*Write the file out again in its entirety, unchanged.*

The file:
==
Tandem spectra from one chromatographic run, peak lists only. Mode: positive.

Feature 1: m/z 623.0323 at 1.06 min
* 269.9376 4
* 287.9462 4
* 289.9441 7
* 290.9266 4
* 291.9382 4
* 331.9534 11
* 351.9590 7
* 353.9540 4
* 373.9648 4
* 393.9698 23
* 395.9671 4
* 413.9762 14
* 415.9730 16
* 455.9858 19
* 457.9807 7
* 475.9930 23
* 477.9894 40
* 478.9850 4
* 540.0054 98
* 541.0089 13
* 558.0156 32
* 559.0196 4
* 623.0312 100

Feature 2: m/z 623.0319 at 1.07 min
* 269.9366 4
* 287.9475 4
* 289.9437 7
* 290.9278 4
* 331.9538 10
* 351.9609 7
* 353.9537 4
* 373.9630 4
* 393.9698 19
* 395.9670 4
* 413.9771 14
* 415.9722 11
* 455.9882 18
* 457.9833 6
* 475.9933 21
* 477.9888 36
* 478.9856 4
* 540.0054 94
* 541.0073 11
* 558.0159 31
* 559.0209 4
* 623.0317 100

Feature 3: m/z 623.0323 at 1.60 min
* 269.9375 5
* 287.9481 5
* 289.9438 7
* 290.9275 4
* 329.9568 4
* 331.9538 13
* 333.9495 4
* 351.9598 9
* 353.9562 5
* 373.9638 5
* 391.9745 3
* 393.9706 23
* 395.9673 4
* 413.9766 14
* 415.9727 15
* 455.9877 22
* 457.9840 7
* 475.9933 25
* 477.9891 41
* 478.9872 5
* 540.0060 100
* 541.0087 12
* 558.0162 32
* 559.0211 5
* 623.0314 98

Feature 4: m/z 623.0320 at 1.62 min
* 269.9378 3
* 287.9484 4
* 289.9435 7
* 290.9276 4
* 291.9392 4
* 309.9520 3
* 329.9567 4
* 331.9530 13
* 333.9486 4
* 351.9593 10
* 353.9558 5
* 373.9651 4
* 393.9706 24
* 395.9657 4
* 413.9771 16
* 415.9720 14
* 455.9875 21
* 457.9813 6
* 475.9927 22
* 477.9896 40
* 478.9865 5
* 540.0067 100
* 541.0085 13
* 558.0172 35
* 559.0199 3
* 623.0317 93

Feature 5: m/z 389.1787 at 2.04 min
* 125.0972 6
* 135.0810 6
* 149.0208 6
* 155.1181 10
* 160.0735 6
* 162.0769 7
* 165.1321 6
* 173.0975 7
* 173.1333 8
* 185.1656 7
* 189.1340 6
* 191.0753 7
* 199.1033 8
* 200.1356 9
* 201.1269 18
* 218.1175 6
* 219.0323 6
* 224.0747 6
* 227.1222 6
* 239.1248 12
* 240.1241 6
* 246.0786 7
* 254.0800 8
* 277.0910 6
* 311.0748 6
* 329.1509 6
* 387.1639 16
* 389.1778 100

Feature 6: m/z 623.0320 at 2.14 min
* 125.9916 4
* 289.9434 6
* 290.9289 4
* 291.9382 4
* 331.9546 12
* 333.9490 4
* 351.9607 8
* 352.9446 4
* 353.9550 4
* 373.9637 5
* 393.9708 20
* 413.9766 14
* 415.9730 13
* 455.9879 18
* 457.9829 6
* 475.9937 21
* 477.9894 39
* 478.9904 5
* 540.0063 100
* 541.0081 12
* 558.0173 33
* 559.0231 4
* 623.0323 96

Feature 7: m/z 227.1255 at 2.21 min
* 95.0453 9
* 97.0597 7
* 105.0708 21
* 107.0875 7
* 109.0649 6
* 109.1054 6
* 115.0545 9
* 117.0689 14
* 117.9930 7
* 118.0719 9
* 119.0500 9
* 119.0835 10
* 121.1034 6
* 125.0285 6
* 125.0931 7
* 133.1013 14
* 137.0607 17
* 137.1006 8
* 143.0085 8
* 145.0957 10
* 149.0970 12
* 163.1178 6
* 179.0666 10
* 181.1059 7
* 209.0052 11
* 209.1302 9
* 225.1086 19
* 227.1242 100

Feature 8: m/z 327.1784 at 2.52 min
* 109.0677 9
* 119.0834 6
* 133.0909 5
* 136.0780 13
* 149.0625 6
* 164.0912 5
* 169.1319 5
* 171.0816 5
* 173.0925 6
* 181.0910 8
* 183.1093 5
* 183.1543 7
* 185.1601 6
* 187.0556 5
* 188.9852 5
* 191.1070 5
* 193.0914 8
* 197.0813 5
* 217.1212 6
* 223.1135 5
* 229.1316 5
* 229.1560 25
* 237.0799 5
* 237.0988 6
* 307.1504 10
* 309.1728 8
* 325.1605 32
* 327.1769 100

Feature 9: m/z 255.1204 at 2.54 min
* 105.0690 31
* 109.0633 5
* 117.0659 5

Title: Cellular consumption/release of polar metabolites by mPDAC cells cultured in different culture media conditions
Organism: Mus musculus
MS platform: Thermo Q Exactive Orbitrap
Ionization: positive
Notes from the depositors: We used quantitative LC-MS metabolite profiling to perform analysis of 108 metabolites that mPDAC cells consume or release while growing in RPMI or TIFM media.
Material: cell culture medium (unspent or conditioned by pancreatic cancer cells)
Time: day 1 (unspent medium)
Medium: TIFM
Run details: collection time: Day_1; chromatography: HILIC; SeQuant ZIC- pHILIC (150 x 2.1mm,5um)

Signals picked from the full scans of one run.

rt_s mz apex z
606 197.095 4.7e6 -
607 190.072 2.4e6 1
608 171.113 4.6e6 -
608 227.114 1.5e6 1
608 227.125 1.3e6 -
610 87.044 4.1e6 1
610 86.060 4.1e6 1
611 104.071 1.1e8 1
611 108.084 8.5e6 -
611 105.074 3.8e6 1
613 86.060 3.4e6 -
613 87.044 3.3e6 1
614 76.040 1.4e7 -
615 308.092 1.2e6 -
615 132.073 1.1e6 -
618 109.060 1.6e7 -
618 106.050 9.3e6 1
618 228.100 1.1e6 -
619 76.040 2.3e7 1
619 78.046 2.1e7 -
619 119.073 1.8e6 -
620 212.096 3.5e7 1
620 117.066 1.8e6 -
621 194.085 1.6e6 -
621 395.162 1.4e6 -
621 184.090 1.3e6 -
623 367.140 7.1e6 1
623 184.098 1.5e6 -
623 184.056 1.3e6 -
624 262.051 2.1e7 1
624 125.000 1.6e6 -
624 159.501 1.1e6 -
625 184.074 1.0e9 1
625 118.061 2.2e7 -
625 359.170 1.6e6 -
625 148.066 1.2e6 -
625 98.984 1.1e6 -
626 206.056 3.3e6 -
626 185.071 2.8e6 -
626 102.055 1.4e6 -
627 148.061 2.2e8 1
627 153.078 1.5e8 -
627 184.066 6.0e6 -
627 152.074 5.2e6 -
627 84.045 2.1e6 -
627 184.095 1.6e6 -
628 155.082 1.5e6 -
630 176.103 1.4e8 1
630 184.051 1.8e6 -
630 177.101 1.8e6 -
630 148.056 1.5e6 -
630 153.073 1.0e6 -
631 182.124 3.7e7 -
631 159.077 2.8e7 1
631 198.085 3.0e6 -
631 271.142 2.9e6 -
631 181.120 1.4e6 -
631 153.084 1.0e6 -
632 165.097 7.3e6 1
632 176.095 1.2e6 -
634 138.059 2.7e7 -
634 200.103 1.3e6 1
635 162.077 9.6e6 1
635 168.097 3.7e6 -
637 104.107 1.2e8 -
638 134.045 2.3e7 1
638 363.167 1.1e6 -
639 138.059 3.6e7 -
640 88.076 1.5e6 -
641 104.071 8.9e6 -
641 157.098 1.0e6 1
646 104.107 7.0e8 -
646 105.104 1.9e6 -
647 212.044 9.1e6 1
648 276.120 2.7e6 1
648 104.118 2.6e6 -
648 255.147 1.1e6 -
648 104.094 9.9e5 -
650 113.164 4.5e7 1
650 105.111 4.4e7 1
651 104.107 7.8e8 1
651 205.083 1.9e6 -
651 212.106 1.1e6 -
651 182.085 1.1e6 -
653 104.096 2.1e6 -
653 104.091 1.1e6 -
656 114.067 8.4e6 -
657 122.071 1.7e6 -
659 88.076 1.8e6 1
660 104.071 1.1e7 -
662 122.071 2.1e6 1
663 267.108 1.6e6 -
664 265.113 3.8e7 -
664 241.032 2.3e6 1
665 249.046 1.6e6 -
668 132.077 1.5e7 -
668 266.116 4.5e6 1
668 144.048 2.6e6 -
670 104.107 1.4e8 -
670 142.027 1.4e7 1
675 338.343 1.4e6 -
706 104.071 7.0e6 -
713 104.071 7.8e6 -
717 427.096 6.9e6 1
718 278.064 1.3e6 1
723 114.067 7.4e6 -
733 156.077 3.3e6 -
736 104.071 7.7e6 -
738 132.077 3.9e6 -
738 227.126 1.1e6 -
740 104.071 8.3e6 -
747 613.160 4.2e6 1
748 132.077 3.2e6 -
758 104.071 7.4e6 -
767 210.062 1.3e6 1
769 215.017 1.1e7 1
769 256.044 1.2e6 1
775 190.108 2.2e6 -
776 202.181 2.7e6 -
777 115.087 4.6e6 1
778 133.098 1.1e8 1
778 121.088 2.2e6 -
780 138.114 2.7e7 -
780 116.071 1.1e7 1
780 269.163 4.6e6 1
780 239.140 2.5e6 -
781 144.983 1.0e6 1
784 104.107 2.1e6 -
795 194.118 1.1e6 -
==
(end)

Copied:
Tandem spectra from one chromatographic run, peak lists only. Mode: positive.

Feature 1: m/z 623.0323 at 1.06 min
* 269.9376 4
* 287.9462 4
* 289.9441 7
* 290.9266 4
* 291.9382 4
* 331.9534 11
* 351.9590 7
* 353.9540 4
* 373.9648 4
* 393.9698 23
* 395.9671 4
* 413.9762 14
* 415.9730 16
* 455.9858 19
* 457.9807 7
* 475.9930 23
* 477.9894 40
* 478.9850 4
* 540.0054 98
* 541.0089 13
* 558.0156 32
* 559.0196 4
* 623.0312 100

Feature 2: m/z 623.0319 at 1.07 min
* 269.9366 4
* 287.9475 4
* 289.9437 7
* 290.9278 4
* 331.9538 10
* 351.9609 7
* 353.9537 4
* 373.9630 4
* 393.9698 19
* 395.9670 4
* 413.9771 14
* 415.9722 11
* 455.9882 18
* 457.9833 6
* 475.9933 21
* 477.9888 36
* 478.9856 4
* 540.0054 94
* 541.0073 11
* 558.0159 31
* 559.0209 4
* 623.0317 100

Feature 3: m/z 623.0323 at 1.60 min
* 269.9375 5
* 287.9481 5
* 289.9438 7
* 290.9275 4
* 329.9568 4
* 331.9538 13
* 333.9495 4
* 351.9598 9
* 353.9562 5
* 373.9638 5
* 391.9745 3
* 393.9706 23
* 395.9673 4
* 413.9766 14
* 415.9727 15
* 455.9877 22
* 457.9840 7
* 475.9933 25
* 477.9891 41
* 478.9872 5
* 540.0060 100
* 541.0087 12
* 558.0162 32
* 559.0211 5
* 623.0314 98

Feature 4: m/z 623.0320 at 1.62 min
* 269.9378 3
* 287.9484 4
* 289.9435 7
* 290.9276 4
* 291.9392 4
* 309.9520 3
* 329.9567 4
* 331.9530 13
* 333.9486 4
* 351.9593 10
* 353.9558 5
* 373.9651 4
* 393.9706 24
* 395.9657 4
* 413.9771 16
* 415.9720 14
* 455.9875 21
* 457.9813 6
* 475.9927 22
* 477.9896 40
* 478.9865 5
* 540.0067 100
* 541.0085 13
* 558.0172 35
* 559.0199 3
* 623.0317 93

Feature 5: m/z 389.1787 at 2.04 min
* 125.0972 6
* 135.0810 6
* 149.0208 6
* 155.1181 10
* 160.0735 6
* 162.0769 7
* 165.1321 6
* 173.0975 7
* 173.1333 8
* 185.1656 7
* 189.1340 6
* 191.0753 7
* 199.1033 8
* 200.1356 9
* 201.1269 18
* 218.1175 6
* 219.0323 6
* 224.0747 6
* 227.1222 6
* 239.1248 12
* 240.1241 6
* 246.0786 7
* 254.0800 8
* 277.0910 6
* 311.0748 6
* 329.1509 6
* 387.1639 16
* 389.1778 100

Feature 6: m/z 623.0320 at 2.14 min
* 125.9916 4
* 289.9434 6
* 290.9289 4
* 291.9382 4
* 331.9546 12
* 333.9490 4
* 351.9607 8
* 352.9446 4
* 353.9550 4
* 373.9637 5
* 393.9708 20
* 413.9766 14
* 415.9730 13
* 455.9879 18
* 457.9829 6
* 475.9937 21
* 477.9894 39
* 478.9904 5
* 540.0063 100
* 541.0081 12
* 558.0173 33
* 559.0231 4
* 623.0323 96

Feature 7: m/z 227.1255 at 2.21 min
* 95.0453 9
* 97.0597 7
* 105.0708 21
* 107.0875 7
* 109.0649 6
* 109.1054 6
* 115.0545 9
* 117.0689 14
* 117.9930 7
* 118.0719 9
* 119.0500 9
* 119.0835 10
* 121.1034 6
* 125.0285 6
* 125.0931 7
* 133.1013 14
* 137.0607 17
* 137.1006 8
* 143.0085 8
* 145.0957 10
* 149.0970 12
* 163.1178 6
* 179.0666 10
* 181.1059 7
* 209.0052 11
* 209.1302 9
* 225.1086 19
* 227.1242 100

Feature 8: m/z 327.1784 at 2.52 min
* 109.0677 9
* 119.0834 6
* 133.0909 5
* 136.0780 13
* 149.0625 6
* 164.0912 5
* 169.1319 5
* 171.0816 5
* 173.0925 6
* 181.0910 8
* 183.1093 5
* 183.1543 7
* 185.1601 6
* 187.0556 5
* 188.9852 5
* 191.1070 5
* 193.0914 8
* 197.0813 5
* 217.1212 6
* 223.1135 5
* 229.1316 5
* 229.1560 25
* 237.0799 5
* 237.0988 6
* 307.1504 10
* 309.1728 8
* 325.1605 32
* 327.1769 100

Feature 9: m/z 255.1204 at 2.54 min
* 105.0690 31
* 109.0633 5
* 117.0659 5

Title: Cellular consumption/release of polar metabolites by mPDAC cells cultured in different culture media conditions
Organism: Mus musculus
MS platform: Thermo Q Exactive Orbitrap
Ionization: positive
Notes from the depositors: We used quantitative LC-MS metabolite profiling to perform analysis of 108 metabolites that mPDAC cells consume or release while growing in RPMI or TIFM media.
Material: cell culture medium (unspent or conditioned by pancreatic cancer cells)
Time: day 1 (unspent medium)
Medium: TIFM
Run details: collection time: Day_1; chromatography: HILIC; SeQuant ZIC- pHILIC (150 x 2.1mm,5um)

Signals picked from the full scans of one run.

rt_s mz apex z
606 197.095 4.7e6 -
607 190.072 2.4e6 1
608 171.113 4.6e6 -
608 227.114 1.5e6 1
608 227.125 1.3e6 -
610 87.044 4.1e6 1
610 86.060 4.1e6 1
611 104.071 1.1e8 1
611 108.084 8.5e6 -
611 105.074 3.8e6 1
613 86.060 3.4e6 -
613 87.044 3.3e6 1
614 76.040 1.4e7 -
615 308.092 1.2e6 -
615 132.073 1.1e6 -
618 109.060 1.6e7 -
618 106.050 9.3e6 1
618 228.100 1.1e6 -
619 76.040 2.3e7 1
619 78.046 2.1e7 -
619 119.073 1.8e6 -
620 212.096 3.5e7 1
620 117.066 1.8e6 -
621 194.085 1.6e6 -
621 395.162 1.4e6 -
621 184.090 1.3e6 -
623 367.140 7.1e6 1
623 184.098 1.5e6 -
623 184.056 1.3e6 -
624 262.051 2.1e7 1
624 125.000 1.6e6 -
624 159.501 1.1e6 -
625 184.074 1.0e9 1
625 118.061 2.2e7 -
625 359.170 1.6e6 -
625 148.066 1.2e6 -
625 98.984 1.1e6 -
626 206.056 3.3e6 -
626 185.071 2.8e6 -
626 102.055 1.4e6 -
627 148.061 2.2e8 1
627 153.078 1.5e8 -
627 184.066 6.0e6 -
627 152.074 5.2e6 -
627 84.045 2.1e6 -
627 184.095 1.6e6 -
628 155.082 1.5e6 -
630 176.103 1.4e8 1
630 184.051 1.8e6 -
630 177.101 1.8e6 -
630 148.056 1.5e6 -
630 153.073 1.0e6 -
631 182.124 3.7e7 -
631 159.077 2.8e7 1
631 198.085 3.0e6 -
631 271.142 2.9e6 -
631 181.120 1.4e6 -
631 153.084 1.0e6 -
632 165.097 7.3e6 1
632 176.095 1.2e6 -
634 138.059 2.7e7 -
634 200.103 1.3e6 1
635 162.077 9.6e6 1
635 168.097 3.7e6 -
637 104.107 1.2e8 -
638 134.045 2.3e7 1
638 363.167 1.1e6 -
639 138.059 3.6e7 -
640 88.076 1.5e6 -
641 104.071 8.9e6 -
641 157.098 1.0e6 1
646 104.107 7.0e8 -
646 105.104 1.9e6 -
647 212.044 9.1e6 1
648 276.120 2.7e6 1
648 104.118 2.6e6 -
648 255.147 1.1e6 -
648 104.094 9.9e5 -
650 113.164 4.5e7 1
650 105.111 4.4e7 1
651 104.107 7.8e8 1
651 205.083 1.9e6 -
651 212.106 1.1e6 -
651 182.085 1.1e6 -
653 104.096 2.1e6 -
653 104.091 1.1e6 -
656 114.067 8.4e6 -
657 122.071 1.7e6 -
659 88.076 1.8e6 1
660 104.071 1.1e7 -
662 122.071 2.1e6 1
663 267.108 1.6e6 -
664 265.113 3.8e7 -
664 241.032 2.3e6 1
665 249.046 1.6e6 -
668 132.077 1.5e7 -
668 266.116 4.5e6 1
668 144.048 2.6e6 -
670 104.107 1.4e8 -
670 142.027 1.4e7 1
675 338.343 1.4e6 -
706 104.071 7.0e6 -
713 104.071 7.8e6 -
717 427.096 6.9e6 1
718 278.064 1.3e6 1
723 114.067 7.4e6 -
733 156.077 3.3e6 -
736 104.071 7.7e6 -
738 132.077 3.9e6 -
738 227.126 1.1e6 -
740 104.071 8.3e6 -
747 613.160 4.2e6 1
748 132.077 3.2e6 -
758 104.071 7.4e6 -
767 210.062 1.3e6 1
769 215.017 1.1e7 1
769 256.044 1.2e6 1
775 190.108 2.2e6 -
776 202.181 2.7e6 -
777 115.087 4.6e6 1
778 133.098 1.1e8 1
778 121.088 2.2e6 -
780 138.114 2.7e7 -
780 116.071 1.1e7 1
780 269.163 4.6e6 1
780 239.140 2.5e6 -
781 144.983 1.0e6 1
784 104.107 2.1e6 -
795 194.118 1.1e6 -